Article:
Occasionally we try to identify vulnerabilities around self-help–personality traits or life circumstances that make us especially susceptible to the messaging of predatory self-help gurus or programs.
There’s one we see that’s more of a collective, society-wide vulnerability: our expectation of quick results and instant gratification.
The way that we have developed and integrated the internet into our lives revolves a lot around the idea of convenience and instant results. We can reach people immediately through multiple channels. We place an order for an item in the morning and receive it by the afternoon without having to leave home. We can access all sorts of services virtually, immediately.
The self-help industry (along with its cousin, wellness) has risen to this challenge, and it has groomed our expectations accordingly.
Self-help has long oversold its ability to guide people through personal change with quick results. That’s why we flag self-help teachers who make promises that feel “too good to be true.” But those types of promises are still so prevalent in self-help, and in the digital era, it’s like a double whammy–the teachers/programs promise quick results and you can access their services immediately through online platforms.
Some of what that looks like:
- Mentorship through digital communication, promising personal and instant access to the “mentor”
- Zero geographical barriers to interacting with teachers–you can connect with a teacher anywhere around the world
- “Programs” delivered through apps, with ongoing subscription fees
- Constant reinforcement of the teacher’s message through immersion in their social media
The reality, as boring as it sounds, is that deep, lasting, meaningful change in our lives takes time. Whether it’s working on managing anxiety, or undertaking an effort to develop new skills in preparation for a career change, or making health improvements through lifestyle change, the results don’t come overnight. As tempting as it is to believe that something like an app can change our lives–so easy, so simple!–it’s not likely to actually happen that way.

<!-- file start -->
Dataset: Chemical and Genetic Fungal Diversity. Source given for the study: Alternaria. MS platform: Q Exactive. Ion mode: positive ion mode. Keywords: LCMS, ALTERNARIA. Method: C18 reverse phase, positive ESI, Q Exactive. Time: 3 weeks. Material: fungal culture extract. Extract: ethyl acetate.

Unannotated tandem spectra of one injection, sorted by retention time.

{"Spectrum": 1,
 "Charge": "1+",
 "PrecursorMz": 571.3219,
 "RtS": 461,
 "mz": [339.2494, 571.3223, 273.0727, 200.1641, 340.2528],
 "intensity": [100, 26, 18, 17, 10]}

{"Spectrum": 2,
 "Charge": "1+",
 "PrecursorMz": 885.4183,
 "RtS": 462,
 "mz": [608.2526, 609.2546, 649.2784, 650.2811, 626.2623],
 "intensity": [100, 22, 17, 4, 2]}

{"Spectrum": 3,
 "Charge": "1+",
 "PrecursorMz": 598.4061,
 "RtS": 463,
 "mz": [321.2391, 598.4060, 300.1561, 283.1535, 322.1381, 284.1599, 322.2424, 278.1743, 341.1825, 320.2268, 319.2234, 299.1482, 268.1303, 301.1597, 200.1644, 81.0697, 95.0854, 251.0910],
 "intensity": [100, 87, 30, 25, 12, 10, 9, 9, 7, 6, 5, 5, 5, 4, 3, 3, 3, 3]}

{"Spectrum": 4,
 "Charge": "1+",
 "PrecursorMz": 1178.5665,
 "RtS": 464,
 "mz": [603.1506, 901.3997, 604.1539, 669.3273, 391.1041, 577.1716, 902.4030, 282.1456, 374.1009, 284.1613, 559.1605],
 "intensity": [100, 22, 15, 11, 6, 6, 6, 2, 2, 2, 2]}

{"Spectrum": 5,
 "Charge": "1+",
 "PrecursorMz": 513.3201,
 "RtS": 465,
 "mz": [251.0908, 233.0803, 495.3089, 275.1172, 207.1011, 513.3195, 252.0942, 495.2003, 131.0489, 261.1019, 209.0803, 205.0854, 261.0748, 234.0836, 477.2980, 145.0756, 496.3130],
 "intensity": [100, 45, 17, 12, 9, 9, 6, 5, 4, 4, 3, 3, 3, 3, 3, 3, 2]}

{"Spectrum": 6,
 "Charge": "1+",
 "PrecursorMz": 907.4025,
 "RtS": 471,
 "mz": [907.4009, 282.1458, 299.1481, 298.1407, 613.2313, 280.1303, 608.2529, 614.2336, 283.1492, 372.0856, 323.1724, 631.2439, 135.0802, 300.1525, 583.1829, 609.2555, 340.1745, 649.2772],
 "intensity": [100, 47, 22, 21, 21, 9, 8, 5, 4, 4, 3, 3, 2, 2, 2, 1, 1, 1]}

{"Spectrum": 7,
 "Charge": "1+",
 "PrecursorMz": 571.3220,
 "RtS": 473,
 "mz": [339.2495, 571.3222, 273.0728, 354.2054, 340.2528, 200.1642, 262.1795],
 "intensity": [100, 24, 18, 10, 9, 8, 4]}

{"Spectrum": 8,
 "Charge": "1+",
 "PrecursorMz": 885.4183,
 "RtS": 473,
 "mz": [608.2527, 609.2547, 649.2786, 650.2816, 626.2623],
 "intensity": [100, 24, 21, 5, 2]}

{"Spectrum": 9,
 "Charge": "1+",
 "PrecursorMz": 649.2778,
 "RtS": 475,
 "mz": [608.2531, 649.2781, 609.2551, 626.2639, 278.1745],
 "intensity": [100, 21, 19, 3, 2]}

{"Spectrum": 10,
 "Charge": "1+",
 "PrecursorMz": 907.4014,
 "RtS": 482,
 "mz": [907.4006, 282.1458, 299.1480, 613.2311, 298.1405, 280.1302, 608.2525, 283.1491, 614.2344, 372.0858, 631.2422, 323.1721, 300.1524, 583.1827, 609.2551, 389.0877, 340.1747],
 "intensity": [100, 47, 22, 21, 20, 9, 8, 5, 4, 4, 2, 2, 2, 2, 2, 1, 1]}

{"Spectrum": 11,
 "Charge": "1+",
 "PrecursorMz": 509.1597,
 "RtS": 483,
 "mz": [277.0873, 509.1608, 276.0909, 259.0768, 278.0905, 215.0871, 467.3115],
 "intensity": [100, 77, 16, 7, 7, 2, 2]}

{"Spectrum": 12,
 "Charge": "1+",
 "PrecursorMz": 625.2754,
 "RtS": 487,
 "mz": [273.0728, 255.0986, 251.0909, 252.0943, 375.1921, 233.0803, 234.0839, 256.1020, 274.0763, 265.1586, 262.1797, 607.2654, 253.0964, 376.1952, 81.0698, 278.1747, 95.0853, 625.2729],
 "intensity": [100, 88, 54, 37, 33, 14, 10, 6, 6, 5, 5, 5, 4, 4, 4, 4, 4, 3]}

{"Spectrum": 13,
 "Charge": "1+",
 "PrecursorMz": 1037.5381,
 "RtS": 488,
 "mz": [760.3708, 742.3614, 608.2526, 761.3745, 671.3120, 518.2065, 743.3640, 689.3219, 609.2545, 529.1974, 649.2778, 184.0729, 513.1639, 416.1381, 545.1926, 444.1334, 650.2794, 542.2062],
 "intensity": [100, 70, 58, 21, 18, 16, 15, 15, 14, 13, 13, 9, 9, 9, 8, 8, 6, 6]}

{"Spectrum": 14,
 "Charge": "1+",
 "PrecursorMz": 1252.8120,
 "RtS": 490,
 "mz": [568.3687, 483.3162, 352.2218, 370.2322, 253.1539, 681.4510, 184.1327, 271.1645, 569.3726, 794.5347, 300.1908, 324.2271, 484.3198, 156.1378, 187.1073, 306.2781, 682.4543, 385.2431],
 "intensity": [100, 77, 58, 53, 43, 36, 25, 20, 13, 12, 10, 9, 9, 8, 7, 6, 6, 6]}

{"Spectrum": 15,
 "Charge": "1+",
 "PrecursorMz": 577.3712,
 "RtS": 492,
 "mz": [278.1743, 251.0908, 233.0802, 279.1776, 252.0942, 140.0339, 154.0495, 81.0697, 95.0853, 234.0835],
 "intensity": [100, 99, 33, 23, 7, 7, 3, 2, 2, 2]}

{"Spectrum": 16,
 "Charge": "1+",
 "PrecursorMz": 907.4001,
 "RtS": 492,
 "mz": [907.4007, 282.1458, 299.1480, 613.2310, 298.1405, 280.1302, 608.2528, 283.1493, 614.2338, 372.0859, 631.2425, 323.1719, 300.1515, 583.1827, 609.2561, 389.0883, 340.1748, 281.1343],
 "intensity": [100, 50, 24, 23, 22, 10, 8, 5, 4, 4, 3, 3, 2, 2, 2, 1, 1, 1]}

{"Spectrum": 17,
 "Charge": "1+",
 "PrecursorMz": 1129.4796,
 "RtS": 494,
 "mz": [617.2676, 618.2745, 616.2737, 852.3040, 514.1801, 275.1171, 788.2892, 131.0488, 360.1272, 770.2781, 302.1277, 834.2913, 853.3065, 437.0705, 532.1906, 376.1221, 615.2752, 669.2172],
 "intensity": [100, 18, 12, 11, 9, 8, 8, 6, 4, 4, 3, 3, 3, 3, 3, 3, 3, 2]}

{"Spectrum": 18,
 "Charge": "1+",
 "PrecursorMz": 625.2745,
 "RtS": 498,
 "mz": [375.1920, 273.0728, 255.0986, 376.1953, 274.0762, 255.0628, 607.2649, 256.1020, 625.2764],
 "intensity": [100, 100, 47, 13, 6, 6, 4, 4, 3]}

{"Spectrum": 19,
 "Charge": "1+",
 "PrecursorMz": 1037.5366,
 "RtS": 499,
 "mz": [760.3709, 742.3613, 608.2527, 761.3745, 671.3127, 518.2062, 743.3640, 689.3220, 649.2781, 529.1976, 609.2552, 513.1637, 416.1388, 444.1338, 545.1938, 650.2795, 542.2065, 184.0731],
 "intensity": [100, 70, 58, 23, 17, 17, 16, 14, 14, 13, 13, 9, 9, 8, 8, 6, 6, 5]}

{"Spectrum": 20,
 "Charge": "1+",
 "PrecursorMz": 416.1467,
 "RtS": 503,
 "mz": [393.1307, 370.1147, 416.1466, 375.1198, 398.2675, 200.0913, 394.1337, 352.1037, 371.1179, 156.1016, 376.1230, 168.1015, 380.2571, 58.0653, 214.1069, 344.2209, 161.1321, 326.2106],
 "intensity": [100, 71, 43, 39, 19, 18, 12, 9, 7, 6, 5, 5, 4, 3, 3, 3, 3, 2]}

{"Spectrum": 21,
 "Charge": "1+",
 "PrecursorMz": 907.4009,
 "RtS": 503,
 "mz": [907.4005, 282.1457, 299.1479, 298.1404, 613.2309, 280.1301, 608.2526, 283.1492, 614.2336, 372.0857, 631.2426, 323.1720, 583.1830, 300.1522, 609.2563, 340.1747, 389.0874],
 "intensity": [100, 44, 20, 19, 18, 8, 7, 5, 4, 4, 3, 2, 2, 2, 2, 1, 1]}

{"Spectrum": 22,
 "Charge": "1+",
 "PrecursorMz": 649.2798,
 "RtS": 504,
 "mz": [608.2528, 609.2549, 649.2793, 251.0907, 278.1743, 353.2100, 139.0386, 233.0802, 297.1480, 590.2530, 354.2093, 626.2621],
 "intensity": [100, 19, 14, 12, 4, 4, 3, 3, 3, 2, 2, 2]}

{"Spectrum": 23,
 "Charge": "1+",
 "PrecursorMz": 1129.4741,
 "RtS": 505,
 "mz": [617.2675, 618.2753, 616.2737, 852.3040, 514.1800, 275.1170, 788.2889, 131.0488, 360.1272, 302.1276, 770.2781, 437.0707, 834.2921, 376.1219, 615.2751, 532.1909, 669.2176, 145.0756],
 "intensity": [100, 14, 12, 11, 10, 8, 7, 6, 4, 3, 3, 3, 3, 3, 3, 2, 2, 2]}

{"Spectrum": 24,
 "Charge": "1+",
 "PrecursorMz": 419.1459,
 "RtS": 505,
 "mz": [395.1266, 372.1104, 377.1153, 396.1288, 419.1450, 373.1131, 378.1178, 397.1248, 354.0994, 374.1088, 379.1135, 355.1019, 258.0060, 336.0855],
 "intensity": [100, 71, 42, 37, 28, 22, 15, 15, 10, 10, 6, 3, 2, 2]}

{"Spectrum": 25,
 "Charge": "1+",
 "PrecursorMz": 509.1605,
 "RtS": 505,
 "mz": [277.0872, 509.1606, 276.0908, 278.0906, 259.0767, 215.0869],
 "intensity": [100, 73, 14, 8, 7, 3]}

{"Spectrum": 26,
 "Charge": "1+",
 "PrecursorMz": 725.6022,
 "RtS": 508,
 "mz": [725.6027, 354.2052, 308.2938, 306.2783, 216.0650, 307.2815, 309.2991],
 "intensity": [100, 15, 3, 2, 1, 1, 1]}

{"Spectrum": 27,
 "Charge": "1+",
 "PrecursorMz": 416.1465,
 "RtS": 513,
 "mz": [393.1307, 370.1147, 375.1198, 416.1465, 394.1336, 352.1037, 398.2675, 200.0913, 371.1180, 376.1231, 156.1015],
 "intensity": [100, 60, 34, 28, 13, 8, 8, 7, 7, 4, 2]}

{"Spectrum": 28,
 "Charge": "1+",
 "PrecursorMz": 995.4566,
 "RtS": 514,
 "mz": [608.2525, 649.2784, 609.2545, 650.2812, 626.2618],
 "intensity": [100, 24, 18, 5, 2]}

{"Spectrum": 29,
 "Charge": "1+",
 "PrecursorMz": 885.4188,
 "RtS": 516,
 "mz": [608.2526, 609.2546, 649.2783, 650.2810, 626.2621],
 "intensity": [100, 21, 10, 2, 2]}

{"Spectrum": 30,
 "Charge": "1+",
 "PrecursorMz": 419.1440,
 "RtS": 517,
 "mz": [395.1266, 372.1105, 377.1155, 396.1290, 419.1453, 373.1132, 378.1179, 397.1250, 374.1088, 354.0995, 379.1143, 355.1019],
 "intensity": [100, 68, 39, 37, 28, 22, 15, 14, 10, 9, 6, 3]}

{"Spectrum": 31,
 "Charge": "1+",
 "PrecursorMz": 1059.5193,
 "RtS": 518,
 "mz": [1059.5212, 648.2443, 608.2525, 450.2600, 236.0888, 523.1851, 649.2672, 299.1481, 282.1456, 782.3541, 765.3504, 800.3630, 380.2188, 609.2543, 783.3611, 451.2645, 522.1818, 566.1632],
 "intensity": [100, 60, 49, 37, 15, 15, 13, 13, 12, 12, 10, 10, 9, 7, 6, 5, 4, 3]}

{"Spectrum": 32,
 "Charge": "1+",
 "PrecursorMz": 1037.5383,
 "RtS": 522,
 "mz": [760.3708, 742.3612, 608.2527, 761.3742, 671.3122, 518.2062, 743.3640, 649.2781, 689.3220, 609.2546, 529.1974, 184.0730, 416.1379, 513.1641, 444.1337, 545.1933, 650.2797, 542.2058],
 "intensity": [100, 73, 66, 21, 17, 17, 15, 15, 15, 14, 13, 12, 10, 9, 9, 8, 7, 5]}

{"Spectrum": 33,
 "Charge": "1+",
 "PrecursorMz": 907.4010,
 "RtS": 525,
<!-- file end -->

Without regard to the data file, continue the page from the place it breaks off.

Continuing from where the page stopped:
With our society and way of interacting with the world training us to expect things immediately, and all of these teachers telling us they can give us what we want immediately, the concern is that it has become much easier for people to get sucked into a potentially problematic teacher’s world, or even that it’s just really easy to waste our money.
How do we work against this vulnerability? A few suggestions:
- Limit time online, particularly with guru-types. (And if they’re telling you you HAVE to be following their program every single day or it won’t work… honestly? Red flag.)
- Take a beat before committing to something. Avoid getting sucked in by scarcity sales tactics or infomercial-type save-big-if-you-buy-now “sales.” Before spending money or time on a resource, give yourself a cooling off period to evaluate more deeply.
- Place a higher value on yourself and your effort. When we work on ourselves, we deserve time. Think of anything promising you instantaneous results as actually undervaluing you as a complex and beautiful human.
The fact is, self-help is a slippery industry, and our digital world has made it even easier for unethical teachers to reach potential victims. We have to do a bit of extra work to weed out the problem teachers and find the good ones!
If you’ve got any tips on navigating the digital self-help landscape, share away!
Excellent points and advice.